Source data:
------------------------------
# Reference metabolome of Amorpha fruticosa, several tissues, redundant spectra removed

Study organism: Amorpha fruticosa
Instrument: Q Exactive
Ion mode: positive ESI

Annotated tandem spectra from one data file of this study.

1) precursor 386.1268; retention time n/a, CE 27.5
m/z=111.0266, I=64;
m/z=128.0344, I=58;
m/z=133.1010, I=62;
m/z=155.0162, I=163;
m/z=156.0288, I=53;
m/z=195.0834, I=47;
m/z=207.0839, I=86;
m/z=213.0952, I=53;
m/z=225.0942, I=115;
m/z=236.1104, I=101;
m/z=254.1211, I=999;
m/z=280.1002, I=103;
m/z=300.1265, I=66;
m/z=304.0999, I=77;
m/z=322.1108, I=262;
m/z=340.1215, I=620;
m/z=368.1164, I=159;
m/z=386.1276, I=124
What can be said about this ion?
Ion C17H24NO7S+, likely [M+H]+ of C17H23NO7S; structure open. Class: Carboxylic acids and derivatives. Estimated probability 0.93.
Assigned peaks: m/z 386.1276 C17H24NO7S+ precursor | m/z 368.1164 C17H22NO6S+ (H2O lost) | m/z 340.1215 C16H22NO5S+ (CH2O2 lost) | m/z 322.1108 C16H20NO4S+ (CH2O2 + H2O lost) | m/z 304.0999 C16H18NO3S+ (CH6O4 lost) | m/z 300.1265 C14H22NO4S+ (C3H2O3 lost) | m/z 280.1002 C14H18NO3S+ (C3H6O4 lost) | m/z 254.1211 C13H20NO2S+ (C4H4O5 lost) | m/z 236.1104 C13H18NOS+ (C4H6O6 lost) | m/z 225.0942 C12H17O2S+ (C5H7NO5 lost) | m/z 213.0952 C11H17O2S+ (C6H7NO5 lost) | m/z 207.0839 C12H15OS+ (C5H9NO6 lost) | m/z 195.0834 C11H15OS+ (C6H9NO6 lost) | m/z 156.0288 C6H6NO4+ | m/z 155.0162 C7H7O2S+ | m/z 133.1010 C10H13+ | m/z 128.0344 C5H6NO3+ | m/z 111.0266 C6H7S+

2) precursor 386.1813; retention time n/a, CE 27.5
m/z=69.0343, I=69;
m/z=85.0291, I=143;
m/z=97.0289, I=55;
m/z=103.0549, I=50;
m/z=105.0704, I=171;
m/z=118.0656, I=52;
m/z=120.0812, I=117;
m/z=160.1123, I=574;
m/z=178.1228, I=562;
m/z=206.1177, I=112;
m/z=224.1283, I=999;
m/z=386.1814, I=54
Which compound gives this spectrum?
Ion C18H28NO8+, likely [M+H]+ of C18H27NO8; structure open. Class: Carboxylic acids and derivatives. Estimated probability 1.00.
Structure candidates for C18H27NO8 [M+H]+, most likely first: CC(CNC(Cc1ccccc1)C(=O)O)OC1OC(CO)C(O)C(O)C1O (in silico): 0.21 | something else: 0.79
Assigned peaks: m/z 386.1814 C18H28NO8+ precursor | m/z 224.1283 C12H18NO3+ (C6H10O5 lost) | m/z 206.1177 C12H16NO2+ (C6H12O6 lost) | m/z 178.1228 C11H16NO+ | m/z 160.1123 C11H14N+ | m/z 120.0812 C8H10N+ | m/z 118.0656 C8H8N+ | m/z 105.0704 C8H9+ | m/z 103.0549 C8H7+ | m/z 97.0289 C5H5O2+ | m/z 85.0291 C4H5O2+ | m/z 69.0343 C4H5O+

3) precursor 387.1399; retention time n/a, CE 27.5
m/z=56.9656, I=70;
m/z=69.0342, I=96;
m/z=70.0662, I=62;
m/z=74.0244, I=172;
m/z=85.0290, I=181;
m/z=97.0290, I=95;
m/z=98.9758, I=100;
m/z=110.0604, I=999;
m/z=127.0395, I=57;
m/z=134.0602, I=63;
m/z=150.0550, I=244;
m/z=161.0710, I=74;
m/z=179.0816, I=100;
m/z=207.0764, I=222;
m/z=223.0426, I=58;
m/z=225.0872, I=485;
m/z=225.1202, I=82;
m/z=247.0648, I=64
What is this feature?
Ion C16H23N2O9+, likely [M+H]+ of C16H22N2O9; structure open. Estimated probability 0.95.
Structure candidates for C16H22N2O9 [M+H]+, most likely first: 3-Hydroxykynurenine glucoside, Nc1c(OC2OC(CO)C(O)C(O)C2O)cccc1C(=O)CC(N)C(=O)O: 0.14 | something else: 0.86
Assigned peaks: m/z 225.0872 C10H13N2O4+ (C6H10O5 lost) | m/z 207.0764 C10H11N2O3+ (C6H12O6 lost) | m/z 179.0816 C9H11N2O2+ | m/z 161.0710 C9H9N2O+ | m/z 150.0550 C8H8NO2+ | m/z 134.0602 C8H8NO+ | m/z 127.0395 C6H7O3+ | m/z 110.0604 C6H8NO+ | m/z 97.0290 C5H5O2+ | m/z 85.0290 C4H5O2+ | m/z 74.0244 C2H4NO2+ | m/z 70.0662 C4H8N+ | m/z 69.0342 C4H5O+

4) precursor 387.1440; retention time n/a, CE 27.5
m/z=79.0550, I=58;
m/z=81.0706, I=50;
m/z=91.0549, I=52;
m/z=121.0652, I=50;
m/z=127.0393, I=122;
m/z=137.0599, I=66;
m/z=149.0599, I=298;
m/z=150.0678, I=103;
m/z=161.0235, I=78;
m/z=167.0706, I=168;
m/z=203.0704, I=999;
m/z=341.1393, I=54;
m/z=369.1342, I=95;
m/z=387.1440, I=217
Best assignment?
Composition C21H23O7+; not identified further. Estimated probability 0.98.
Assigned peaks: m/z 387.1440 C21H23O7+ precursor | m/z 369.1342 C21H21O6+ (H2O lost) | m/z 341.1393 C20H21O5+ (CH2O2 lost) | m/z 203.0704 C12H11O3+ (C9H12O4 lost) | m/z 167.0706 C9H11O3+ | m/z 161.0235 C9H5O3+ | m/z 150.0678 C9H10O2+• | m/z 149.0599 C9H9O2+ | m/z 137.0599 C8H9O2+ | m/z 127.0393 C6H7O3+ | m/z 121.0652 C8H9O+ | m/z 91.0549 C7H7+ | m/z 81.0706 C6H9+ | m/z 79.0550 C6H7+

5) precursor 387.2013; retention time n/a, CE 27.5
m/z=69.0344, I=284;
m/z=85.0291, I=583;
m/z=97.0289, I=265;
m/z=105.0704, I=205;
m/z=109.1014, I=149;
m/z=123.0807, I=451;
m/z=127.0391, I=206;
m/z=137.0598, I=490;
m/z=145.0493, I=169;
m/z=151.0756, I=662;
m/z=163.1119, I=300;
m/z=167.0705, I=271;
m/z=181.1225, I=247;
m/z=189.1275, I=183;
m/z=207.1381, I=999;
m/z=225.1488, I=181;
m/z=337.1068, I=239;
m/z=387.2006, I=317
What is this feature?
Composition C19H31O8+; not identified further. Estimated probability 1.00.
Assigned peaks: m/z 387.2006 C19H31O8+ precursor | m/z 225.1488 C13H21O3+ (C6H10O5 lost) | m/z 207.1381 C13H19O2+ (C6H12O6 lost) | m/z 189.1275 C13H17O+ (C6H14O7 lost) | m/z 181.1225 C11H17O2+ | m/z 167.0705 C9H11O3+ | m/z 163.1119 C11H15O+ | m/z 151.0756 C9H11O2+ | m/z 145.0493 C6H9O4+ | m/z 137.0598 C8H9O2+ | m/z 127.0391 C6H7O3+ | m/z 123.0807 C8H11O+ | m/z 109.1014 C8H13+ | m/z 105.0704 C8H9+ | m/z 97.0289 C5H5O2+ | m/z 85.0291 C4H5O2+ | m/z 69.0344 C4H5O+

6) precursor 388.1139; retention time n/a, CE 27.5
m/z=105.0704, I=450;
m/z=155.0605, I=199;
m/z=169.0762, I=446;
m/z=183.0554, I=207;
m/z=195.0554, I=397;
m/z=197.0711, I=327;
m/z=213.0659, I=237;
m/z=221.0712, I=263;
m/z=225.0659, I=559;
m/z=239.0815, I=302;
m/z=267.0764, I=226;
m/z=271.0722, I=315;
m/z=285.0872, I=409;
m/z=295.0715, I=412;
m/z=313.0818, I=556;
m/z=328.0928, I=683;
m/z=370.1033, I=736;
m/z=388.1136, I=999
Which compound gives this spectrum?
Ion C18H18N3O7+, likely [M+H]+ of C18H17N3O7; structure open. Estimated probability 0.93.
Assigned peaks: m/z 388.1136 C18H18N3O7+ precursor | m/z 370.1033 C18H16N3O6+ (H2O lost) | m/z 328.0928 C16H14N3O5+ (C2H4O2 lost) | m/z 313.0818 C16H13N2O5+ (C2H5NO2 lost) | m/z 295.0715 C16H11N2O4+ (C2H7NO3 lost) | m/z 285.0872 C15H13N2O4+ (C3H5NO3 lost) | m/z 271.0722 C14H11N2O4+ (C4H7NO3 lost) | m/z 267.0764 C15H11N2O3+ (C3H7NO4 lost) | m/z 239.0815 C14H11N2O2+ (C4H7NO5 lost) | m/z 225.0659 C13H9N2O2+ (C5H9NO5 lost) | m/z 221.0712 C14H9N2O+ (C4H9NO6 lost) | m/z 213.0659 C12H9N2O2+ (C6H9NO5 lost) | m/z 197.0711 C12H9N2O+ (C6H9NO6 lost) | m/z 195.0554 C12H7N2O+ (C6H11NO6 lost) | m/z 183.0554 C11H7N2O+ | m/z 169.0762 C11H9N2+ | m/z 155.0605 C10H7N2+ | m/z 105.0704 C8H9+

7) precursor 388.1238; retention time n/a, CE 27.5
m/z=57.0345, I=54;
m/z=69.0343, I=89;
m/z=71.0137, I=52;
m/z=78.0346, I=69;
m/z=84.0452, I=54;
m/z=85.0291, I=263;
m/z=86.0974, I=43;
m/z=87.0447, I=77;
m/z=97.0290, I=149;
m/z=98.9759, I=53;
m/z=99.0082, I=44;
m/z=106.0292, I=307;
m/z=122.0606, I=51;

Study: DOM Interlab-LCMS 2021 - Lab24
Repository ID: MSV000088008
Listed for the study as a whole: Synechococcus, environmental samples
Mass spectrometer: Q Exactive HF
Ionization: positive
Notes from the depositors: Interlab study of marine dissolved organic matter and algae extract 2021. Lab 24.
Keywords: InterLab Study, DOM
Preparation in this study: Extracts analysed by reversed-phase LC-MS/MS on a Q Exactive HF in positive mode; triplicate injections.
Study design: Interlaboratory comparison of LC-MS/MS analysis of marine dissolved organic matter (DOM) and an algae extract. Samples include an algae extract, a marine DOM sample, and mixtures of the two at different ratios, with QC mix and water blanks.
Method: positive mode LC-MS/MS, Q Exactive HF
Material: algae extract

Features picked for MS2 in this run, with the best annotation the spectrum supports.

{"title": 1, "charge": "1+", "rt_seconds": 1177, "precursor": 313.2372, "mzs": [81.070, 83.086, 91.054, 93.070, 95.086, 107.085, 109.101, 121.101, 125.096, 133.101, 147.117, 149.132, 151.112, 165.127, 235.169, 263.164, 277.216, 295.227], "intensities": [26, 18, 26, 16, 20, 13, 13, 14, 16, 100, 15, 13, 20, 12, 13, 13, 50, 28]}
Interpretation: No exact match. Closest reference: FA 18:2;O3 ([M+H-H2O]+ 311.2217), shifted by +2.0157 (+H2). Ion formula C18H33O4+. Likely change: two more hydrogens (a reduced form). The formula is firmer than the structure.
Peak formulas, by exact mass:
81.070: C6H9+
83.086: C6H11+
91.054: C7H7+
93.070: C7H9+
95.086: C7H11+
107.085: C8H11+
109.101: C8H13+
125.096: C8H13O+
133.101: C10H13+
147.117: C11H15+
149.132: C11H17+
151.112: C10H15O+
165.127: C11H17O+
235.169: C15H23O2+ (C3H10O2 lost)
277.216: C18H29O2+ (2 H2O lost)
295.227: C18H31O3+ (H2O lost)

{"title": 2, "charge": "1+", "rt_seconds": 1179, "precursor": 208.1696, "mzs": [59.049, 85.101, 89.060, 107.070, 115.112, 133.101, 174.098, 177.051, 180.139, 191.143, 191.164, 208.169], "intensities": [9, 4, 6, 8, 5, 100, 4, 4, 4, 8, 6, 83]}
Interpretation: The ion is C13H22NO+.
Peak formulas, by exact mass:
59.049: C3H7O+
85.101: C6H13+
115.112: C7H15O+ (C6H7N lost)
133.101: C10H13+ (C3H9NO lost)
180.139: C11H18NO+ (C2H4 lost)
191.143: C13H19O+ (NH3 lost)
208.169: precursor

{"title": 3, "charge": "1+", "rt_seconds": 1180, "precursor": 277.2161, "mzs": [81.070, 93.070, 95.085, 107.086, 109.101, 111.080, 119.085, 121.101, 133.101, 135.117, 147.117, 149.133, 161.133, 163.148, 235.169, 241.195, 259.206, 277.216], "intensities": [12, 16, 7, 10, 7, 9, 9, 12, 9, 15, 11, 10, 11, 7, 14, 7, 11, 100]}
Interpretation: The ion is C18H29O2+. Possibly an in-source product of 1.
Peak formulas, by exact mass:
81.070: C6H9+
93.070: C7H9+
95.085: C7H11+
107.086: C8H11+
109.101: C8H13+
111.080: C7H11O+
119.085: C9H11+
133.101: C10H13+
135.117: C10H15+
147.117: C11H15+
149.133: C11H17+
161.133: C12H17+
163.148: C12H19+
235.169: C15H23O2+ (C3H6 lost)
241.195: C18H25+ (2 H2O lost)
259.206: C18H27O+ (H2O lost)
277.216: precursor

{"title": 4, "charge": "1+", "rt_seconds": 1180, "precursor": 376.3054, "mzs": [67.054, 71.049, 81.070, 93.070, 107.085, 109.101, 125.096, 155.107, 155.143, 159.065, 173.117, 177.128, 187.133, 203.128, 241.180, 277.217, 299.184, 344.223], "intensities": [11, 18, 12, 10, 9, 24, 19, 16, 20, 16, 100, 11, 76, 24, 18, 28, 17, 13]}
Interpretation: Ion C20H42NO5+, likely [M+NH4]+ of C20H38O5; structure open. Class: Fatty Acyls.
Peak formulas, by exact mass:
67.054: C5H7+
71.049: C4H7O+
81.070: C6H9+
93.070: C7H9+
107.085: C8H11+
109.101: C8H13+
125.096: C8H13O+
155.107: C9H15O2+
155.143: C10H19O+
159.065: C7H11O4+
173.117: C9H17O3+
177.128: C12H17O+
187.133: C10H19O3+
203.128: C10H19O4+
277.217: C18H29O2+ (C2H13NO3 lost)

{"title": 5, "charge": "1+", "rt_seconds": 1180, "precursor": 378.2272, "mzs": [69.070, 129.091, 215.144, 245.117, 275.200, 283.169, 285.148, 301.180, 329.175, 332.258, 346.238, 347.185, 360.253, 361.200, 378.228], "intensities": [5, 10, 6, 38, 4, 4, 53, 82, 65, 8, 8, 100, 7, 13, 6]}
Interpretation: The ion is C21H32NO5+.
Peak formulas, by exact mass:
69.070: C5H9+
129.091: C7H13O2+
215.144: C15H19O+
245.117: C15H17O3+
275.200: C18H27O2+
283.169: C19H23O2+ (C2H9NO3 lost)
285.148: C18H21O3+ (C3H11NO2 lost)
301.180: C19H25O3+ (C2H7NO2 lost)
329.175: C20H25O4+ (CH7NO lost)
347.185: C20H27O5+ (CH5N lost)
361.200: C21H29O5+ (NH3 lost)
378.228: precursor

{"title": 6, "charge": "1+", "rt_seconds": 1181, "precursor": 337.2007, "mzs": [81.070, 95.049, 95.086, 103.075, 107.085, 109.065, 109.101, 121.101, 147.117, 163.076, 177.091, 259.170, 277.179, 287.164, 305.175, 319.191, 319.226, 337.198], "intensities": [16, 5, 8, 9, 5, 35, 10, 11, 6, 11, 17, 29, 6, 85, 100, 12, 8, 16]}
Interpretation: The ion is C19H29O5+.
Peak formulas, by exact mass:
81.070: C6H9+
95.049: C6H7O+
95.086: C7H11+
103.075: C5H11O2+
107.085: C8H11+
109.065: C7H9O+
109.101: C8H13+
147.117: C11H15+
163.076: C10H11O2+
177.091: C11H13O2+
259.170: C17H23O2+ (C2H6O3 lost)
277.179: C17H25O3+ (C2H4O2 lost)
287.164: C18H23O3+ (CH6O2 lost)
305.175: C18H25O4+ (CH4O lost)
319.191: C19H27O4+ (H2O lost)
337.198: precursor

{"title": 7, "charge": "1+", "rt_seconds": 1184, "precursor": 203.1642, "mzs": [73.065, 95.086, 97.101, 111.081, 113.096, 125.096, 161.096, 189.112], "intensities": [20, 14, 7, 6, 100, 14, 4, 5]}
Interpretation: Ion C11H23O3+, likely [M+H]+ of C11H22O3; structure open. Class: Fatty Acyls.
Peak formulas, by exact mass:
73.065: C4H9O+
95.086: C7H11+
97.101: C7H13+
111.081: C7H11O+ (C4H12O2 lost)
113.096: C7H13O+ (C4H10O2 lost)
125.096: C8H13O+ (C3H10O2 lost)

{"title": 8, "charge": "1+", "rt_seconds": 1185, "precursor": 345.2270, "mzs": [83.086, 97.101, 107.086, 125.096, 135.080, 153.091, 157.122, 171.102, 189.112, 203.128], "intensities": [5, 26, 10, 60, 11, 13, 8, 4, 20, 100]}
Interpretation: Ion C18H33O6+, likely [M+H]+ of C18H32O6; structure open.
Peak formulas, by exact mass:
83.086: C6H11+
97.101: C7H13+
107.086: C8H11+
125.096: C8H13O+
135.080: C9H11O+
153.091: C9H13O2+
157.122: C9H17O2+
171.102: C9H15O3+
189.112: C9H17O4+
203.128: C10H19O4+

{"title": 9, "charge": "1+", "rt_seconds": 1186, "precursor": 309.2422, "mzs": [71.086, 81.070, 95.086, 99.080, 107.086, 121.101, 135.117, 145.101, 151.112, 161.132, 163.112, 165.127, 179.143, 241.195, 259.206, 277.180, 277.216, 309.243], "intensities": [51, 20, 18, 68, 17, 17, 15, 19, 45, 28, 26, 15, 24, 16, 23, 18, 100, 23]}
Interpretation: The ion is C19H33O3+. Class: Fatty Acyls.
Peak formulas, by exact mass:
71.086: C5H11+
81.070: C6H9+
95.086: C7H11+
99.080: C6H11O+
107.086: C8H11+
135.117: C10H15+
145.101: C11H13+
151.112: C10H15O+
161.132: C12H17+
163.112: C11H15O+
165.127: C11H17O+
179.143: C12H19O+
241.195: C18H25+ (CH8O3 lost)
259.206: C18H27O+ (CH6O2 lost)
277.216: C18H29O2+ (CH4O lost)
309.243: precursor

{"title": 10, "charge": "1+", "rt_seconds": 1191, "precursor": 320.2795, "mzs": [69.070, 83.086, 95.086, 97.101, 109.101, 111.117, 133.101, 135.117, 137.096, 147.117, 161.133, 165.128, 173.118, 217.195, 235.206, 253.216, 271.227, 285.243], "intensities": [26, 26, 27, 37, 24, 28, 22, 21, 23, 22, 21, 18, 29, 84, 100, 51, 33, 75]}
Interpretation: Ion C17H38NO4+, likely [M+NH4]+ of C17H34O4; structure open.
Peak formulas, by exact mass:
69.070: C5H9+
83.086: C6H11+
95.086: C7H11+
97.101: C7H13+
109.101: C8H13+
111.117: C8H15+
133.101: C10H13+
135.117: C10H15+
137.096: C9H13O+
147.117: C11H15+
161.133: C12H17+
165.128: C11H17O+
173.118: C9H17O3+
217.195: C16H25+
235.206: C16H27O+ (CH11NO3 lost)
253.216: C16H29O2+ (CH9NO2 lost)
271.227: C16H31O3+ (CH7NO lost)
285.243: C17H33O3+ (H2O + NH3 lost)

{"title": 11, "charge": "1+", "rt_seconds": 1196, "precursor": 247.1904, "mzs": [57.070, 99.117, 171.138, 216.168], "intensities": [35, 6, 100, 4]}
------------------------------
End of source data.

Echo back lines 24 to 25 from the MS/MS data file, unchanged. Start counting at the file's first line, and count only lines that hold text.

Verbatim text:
m/z=386.1276, I=124
What can be said about this ion?